Despite all of the “fake news” allegations that are so trendy these days, journalists in my experience strive to not only be accurate but to stay on the sidelines.
The goal is summed up in an old journalism adage: Report the story; don’t become the story.
Well, the Wisconsin Broadcasters Association, despite good intentions, crossed the line this week when its foundation set criteria to determine which candidates will participate in a live gubernatorial debate that will be televised statewide July 27 in the Democratic primary.
Though 10 Democrats submitted the requisite nomination papers to be on the primary ballot, the WBA Foundation announced that it would invite no more than four candidates to its debate.
It said the goal was to provide for a good exchange of ideas “between the most significant candidates.” In a tightly contested campaign in which many voters are still learning about the candidates, that’s a risky, and in my opinion, inappropriate decision for broadcasters to make, no matter how fair they attempt to make the criteria.
Even worse than making the news, the WBA Foundation is putting itself in position to determine which candidates are viewed as legitimate — and thus who will get the chance to challenge Gov. Scott Walker and potentially become Wisconsin’s next chief executive.
That’s a decision best left up to voters in the Aug. 14 primary.
And I’m certainly not alone in questioning the WBA Foundation’s decision. Several candidates and interest groups have been critical of the criteria, which include inviting the top four candidates in the latest Marquette University Law School Poll who have also raised at least $250,000. Contenders who don’t meet those thresholds “will not be considered significant candidates,” the WBA indicated.
“Broadcasters that profit so greatly from selling political advertising say money and polls rather than ideas and vision for the future should determine whose message is worthy of being heard. Do they know a flagrant conflict of interest when they see one?” tweeted Democratic gubernatorial candidate Mike McCabe.
Former Democratic state Rep. Kelda Roys, who earned the top spot in a WisPolitics straw poll of people attending last weekend’s state Democratic Party convention, released an open letter Wednesday she wrote to the WBA Foundation in which she called the debate criteria “arbitrary, inaccurate and undemocratic.”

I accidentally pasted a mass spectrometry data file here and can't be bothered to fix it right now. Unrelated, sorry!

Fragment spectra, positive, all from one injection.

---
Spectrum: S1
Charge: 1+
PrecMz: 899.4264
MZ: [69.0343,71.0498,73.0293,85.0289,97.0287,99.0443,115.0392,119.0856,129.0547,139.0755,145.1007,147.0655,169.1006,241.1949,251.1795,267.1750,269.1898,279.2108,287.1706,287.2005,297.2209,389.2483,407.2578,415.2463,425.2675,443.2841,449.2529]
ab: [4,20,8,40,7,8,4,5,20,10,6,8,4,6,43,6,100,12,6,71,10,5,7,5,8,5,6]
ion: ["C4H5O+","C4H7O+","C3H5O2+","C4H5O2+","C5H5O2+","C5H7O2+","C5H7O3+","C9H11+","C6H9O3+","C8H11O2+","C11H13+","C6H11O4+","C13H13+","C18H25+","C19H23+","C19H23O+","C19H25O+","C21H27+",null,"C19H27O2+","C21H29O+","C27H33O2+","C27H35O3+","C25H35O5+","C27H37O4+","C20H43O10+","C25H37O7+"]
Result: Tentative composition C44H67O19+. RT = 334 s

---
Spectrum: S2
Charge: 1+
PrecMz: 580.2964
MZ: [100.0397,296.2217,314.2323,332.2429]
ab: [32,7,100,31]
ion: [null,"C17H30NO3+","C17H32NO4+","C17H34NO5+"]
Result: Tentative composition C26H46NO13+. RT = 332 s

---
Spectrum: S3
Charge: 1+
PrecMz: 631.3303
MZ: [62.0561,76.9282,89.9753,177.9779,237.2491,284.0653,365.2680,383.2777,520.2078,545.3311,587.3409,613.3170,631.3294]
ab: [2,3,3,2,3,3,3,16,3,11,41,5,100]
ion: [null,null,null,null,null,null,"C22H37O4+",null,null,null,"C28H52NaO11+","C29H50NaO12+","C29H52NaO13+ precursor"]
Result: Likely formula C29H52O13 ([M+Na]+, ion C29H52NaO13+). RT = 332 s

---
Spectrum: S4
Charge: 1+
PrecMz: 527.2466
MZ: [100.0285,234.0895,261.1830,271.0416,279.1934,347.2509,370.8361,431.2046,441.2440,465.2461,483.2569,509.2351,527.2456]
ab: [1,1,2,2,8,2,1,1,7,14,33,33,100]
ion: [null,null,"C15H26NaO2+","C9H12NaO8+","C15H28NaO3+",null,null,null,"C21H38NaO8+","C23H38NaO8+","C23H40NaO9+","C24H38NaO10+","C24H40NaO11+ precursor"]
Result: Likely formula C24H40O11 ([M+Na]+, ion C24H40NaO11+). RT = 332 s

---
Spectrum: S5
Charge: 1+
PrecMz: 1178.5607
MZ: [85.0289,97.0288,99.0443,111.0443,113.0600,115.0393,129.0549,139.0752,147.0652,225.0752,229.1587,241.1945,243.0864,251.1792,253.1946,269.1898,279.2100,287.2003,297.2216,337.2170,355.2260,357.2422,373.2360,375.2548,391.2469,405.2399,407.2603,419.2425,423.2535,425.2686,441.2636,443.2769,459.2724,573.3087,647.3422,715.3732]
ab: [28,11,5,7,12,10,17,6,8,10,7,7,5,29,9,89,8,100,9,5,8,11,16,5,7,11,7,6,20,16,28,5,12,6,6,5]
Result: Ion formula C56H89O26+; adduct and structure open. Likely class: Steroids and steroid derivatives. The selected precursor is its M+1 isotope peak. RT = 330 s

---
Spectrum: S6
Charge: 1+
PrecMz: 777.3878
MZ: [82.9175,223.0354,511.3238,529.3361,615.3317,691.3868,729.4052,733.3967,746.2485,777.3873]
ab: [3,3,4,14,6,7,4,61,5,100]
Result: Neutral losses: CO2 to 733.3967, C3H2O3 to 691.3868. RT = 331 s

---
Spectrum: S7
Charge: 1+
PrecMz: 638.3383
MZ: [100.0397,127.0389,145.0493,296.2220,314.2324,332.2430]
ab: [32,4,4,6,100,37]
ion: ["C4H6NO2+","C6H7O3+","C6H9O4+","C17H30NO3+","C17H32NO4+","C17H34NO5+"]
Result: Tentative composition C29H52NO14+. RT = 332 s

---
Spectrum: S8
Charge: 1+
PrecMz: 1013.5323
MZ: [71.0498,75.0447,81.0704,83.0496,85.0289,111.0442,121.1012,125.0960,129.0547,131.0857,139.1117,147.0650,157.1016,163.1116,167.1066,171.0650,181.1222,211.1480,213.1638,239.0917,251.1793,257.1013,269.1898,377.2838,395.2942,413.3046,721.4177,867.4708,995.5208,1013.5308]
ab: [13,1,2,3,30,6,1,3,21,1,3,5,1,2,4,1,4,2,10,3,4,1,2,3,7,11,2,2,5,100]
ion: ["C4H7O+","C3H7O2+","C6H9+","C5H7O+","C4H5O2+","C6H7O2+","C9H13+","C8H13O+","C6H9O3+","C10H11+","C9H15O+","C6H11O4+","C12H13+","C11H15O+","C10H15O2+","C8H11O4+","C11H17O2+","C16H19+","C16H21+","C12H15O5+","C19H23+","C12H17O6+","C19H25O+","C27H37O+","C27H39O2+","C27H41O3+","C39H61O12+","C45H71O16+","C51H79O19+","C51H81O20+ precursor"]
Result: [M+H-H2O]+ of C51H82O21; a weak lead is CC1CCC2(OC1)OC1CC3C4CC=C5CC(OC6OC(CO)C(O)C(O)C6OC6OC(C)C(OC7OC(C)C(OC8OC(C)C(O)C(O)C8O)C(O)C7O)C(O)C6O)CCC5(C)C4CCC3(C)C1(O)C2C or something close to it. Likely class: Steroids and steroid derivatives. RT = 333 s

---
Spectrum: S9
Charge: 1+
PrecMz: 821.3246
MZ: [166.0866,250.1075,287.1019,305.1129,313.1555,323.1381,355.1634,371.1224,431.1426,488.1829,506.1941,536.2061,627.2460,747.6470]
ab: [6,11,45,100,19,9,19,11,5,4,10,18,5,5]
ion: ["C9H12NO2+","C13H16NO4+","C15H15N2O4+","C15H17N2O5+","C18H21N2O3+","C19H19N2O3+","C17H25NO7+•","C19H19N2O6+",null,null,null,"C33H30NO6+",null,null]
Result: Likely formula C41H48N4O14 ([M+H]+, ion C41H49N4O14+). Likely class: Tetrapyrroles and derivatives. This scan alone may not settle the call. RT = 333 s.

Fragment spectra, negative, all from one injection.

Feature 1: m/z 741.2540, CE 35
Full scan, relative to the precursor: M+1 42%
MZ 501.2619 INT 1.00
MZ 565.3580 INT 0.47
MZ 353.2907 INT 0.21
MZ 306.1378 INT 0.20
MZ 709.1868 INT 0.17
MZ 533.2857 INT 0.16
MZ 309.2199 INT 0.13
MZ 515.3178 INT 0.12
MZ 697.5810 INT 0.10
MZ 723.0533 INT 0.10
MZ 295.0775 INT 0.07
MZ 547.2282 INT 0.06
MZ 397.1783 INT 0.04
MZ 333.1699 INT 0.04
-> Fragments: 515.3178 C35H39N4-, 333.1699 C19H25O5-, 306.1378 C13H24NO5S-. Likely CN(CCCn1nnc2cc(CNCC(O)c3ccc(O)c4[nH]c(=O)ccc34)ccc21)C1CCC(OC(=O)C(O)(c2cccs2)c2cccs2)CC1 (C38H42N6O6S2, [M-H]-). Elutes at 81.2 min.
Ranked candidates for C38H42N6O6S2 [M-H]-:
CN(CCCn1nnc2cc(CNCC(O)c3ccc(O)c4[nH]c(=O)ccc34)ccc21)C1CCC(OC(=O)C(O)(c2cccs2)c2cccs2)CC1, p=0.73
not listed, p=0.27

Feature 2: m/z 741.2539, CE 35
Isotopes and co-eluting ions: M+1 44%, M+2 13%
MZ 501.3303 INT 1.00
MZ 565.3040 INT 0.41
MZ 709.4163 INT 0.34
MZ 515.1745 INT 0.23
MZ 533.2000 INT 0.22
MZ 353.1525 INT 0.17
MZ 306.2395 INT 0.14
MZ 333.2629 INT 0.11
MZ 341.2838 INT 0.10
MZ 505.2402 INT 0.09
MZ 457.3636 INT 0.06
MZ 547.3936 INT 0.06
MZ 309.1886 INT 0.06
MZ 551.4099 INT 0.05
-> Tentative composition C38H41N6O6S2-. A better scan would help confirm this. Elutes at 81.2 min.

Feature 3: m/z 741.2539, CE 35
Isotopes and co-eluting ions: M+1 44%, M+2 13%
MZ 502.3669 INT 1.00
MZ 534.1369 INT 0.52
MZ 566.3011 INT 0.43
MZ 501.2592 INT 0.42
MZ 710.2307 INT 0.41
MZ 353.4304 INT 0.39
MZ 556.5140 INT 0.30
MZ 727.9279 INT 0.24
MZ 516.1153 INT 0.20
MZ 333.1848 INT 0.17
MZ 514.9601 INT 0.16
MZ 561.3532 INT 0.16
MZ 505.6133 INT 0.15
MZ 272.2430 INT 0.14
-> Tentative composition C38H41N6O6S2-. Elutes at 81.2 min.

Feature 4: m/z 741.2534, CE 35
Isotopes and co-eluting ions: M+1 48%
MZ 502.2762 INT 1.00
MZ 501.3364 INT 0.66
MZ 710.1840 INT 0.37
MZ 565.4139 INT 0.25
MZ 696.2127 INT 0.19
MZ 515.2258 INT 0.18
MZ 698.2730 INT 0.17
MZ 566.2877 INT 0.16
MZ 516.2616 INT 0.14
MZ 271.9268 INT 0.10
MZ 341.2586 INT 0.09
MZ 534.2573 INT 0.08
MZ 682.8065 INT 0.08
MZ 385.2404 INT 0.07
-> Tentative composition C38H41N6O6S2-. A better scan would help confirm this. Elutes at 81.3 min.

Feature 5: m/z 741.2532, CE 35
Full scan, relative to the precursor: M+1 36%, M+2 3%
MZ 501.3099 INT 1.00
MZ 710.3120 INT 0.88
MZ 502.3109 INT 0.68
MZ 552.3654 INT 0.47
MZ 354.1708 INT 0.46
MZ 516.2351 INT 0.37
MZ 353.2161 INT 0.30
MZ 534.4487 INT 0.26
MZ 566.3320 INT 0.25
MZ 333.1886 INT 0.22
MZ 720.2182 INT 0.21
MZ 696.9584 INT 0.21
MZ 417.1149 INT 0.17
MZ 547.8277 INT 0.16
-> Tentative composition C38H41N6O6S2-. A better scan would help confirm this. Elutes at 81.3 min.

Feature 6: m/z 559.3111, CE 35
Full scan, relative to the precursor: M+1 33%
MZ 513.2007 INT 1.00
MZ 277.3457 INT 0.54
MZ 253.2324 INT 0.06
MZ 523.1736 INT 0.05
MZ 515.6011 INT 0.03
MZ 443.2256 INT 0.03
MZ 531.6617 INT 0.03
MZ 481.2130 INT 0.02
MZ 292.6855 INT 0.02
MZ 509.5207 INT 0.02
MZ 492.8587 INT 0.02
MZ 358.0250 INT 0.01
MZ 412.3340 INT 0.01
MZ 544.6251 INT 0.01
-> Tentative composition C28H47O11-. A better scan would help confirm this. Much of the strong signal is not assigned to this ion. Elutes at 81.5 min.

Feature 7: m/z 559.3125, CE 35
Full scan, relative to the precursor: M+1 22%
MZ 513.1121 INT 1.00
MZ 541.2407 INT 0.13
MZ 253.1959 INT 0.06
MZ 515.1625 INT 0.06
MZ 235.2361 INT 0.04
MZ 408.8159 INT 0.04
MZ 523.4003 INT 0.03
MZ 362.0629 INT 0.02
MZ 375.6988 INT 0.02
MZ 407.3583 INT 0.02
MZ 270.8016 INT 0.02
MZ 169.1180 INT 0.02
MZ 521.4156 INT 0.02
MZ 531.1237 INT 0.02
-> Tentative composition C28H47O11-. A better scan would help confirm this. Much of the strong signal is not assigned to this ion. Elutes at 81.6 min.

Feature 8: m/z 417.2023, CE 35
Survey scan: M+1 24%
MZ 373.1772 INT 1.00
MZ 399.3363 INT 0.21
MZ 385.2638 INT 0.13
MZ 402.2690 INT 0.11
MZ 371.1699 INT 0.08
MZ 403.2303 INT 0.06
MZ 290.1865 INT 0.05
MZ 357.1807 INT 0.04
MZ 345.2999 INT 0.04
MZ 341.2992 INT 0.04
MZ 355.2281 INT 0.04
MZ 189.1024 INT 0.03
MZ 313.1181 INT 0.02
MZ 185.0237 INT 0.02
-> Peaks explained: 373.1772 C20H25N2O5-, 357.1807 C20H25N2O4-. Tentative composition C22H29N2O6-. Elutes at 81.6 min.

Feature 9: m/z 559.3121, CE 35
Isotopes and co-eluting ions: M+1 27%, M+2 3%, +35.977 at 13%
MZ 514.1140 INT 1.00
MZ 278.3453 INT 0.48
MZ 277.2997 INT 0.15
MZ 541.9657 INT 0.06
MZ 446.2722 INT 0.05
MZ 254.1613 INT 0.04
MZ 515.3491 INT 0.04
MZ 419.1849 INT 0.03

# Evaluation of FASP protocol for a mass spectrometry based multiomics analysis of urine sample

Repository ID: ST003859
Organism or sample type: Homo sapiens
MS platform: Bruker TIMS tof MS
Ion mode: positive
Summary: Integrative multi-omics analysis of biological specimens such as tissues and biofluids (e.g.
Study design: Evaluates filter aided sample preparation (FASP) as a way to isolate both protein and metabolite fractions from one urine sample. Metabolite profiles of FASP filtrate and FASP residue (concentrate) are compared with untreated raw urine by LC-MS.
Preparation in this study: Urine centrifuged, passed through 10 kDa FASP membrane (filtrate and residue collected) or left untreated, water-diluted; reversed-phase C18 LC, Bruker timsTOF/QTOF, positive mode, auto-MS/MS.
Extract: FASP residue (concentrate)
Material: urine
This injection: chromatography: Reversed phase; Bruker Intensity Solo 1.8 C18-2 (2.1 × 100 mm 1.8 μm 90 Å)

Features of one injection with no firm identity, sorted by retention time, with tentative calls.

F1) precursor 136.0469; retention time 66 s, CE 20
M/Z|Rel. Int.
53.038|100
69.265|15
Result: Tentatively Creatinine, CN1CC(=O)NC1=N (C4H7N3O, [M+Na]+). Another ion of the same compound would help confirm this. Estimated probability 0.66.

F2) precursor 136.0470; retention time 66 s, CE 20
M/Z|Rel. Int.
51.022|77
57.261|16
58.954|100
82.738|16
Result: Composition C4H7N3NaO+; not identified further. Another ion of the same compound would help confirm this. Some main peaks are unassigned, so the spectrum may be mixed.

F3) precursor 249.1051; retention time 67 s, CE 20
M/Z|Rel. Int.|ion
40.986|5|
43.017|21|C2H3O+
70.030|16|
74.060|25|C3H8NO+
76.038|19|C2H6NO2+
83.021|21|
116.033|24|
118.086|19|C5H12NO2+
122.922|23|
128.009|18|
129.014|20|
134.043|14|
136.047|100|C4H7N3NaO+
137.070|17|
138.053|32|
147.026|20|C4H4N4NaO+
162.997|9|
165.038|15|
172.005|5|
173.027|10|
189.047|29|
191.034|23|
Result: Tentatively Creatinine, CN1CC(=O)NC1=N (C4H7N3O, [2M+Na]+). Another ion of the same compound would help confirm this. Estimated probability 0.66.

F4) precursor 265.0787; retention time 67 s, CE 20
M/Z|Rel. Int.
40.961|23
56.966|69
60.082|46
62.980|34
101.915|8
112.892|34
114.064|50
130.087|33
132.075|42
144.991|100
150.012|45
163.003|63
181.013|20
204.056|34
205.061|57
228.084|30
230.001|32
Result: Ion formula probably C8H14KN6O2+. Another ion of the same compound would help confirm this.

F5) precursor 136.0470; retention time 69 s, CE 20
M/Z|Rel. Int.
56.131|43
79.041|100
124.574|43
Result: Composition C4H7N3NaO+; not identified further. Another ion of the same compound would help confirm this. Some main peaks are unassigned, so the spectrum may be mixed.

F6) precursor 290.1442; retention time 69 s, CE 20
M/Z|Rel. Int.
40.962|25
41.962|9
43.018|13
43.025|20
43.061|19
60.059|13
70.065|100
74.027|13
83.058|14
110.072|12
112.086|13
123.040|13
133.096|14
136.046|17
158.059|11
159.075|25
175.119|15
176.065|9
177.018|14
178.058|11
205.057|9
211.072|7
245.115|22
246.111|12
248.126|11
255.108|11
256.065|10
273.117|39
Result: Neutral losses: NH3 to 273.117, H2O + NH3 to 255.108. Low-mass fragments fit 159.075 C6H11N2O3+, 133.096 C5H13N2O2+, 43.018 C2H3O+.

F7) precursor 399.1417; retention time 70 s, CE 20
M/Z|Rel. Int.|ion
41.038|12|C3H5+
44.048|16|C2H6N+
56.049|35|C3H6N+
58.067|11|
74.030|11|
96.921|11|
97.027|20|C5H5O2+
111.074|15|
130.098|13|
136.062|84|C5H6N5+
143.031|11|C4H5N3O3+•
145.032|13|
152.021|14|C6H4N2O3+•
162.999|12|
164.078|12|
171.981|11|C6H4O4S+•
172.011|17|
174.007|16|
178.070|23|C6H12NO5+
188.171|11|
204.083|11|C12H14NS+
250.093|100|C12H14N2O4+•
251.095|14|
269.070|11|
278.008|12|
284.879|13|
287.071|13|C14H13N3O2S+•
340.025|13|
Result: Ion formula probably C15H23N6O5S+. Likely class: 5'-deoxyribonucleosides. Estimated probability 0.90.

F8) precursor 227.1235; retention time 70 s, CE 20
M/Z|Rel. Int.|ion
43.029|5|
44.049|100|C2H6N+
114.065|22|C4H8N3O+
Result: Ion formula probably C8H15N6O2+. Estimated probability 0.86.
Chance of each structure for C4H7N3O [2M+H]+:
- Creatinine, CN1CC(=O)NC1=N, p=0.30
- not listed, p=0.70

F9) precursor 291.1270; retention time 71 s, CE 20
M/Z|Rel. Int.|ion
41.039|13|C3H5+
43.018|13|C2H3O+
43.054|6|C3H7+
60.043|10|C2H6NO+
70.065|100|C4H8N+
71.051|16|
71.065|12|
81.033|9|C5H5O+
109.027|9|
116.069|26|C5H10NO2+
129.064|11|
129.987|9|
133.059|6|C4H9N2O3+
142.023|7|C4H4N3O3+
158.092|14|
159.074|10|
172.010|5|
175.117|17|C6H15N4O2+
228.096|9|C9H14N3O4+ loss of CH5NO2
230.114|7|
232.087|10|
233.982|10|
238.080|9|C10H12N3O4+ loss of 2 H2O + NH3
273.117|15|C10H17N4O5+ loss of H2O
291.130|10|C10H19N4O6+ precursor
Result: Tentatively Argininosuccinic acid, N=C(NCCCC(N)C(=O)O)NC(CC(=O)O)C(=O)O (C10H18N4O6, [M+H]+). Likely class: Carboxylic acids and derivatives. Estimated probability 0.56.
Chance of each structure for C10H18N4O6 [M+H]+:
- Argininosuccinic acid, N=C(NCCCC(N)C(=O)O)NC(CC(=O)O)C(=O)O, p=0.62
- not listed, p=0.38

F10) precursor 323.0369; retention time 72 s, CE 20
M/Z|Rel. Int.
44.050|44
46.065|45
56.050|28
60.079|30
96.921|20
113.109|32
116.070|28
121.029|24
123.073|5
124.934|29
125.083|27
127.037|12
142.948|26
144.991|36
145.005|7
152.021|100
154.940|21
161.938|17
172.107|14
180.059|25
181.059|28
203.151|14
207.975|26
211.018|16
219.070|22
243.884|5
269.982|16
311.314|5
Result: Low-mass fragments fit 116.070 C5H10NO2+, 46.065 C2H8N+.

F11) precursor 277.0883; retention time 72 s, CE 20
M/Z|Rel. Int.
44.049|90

“Denying over half the candidates a voice in what will likely be one of the only televised debates deprives Wisconsinites of information that may help them cast their ballots on August 14,” Roys wrote. “It is the role and responsibility of Wisconsin voters to select our Democratic nominee for governor, not the WBA. Democracy works best when we all get involved.”
Roys rightly pointed out that Marquette’s last Democratic gubernatorial poll had a margin of error of plus or minus 7.1 percent, meaning that virtually of all the candidates were within the margin of error. With those rules in place, she indicated she could not in good conscience commit to attending the debate even if she makes the cut.
Likewise, Matthew Rothschild, executive director of the nonpartisan Wisconsin Democracy Campaign, accused the WBA of trying to predetermine for the voters who their candidate for governor should be.
“This is an outrageous intrusion into the electoral process at a time when the Democratic Party has a historically competitive race under way,” Rothschild wrote in a blog on the government watchdog group’s website.
Rothschild called the fundraising requirement, including a provision that a tie would be broken in favor of the candidate who had raised the most money, “obscene.”
“Fundraising prowess should not be a prerequisite to getting in a debate,” he wrote. “This tips the scales in favor of wealthy and well-connected and promiscuous candidates — not candidates with the most experience or candidates with the best ideas or candidates who make the problem of big money in politics an issue.”
Even Marquette pollster Charles Franklin has said the WBA Foundation should not use his poll to determine debate participants because of the margin of error.
The good news is that the WBA appears to be feeling the heat. On Wednesday the group tweeted: “The WBA Foundation has heard the concerns raised about the primary debates planned for July and is considering its options. Expect a statement in the coming days.”
Let’s hope that statement says the WBA is reversing its decision and will allow all 10 candidates to appear in the debate. That may make for a full stage and some short answers, but no one ever said democracy can’t be messy at times.
It’s the right thing to do and would restore the process to its proper state, with candidates making the news and journalists presenting it to the public.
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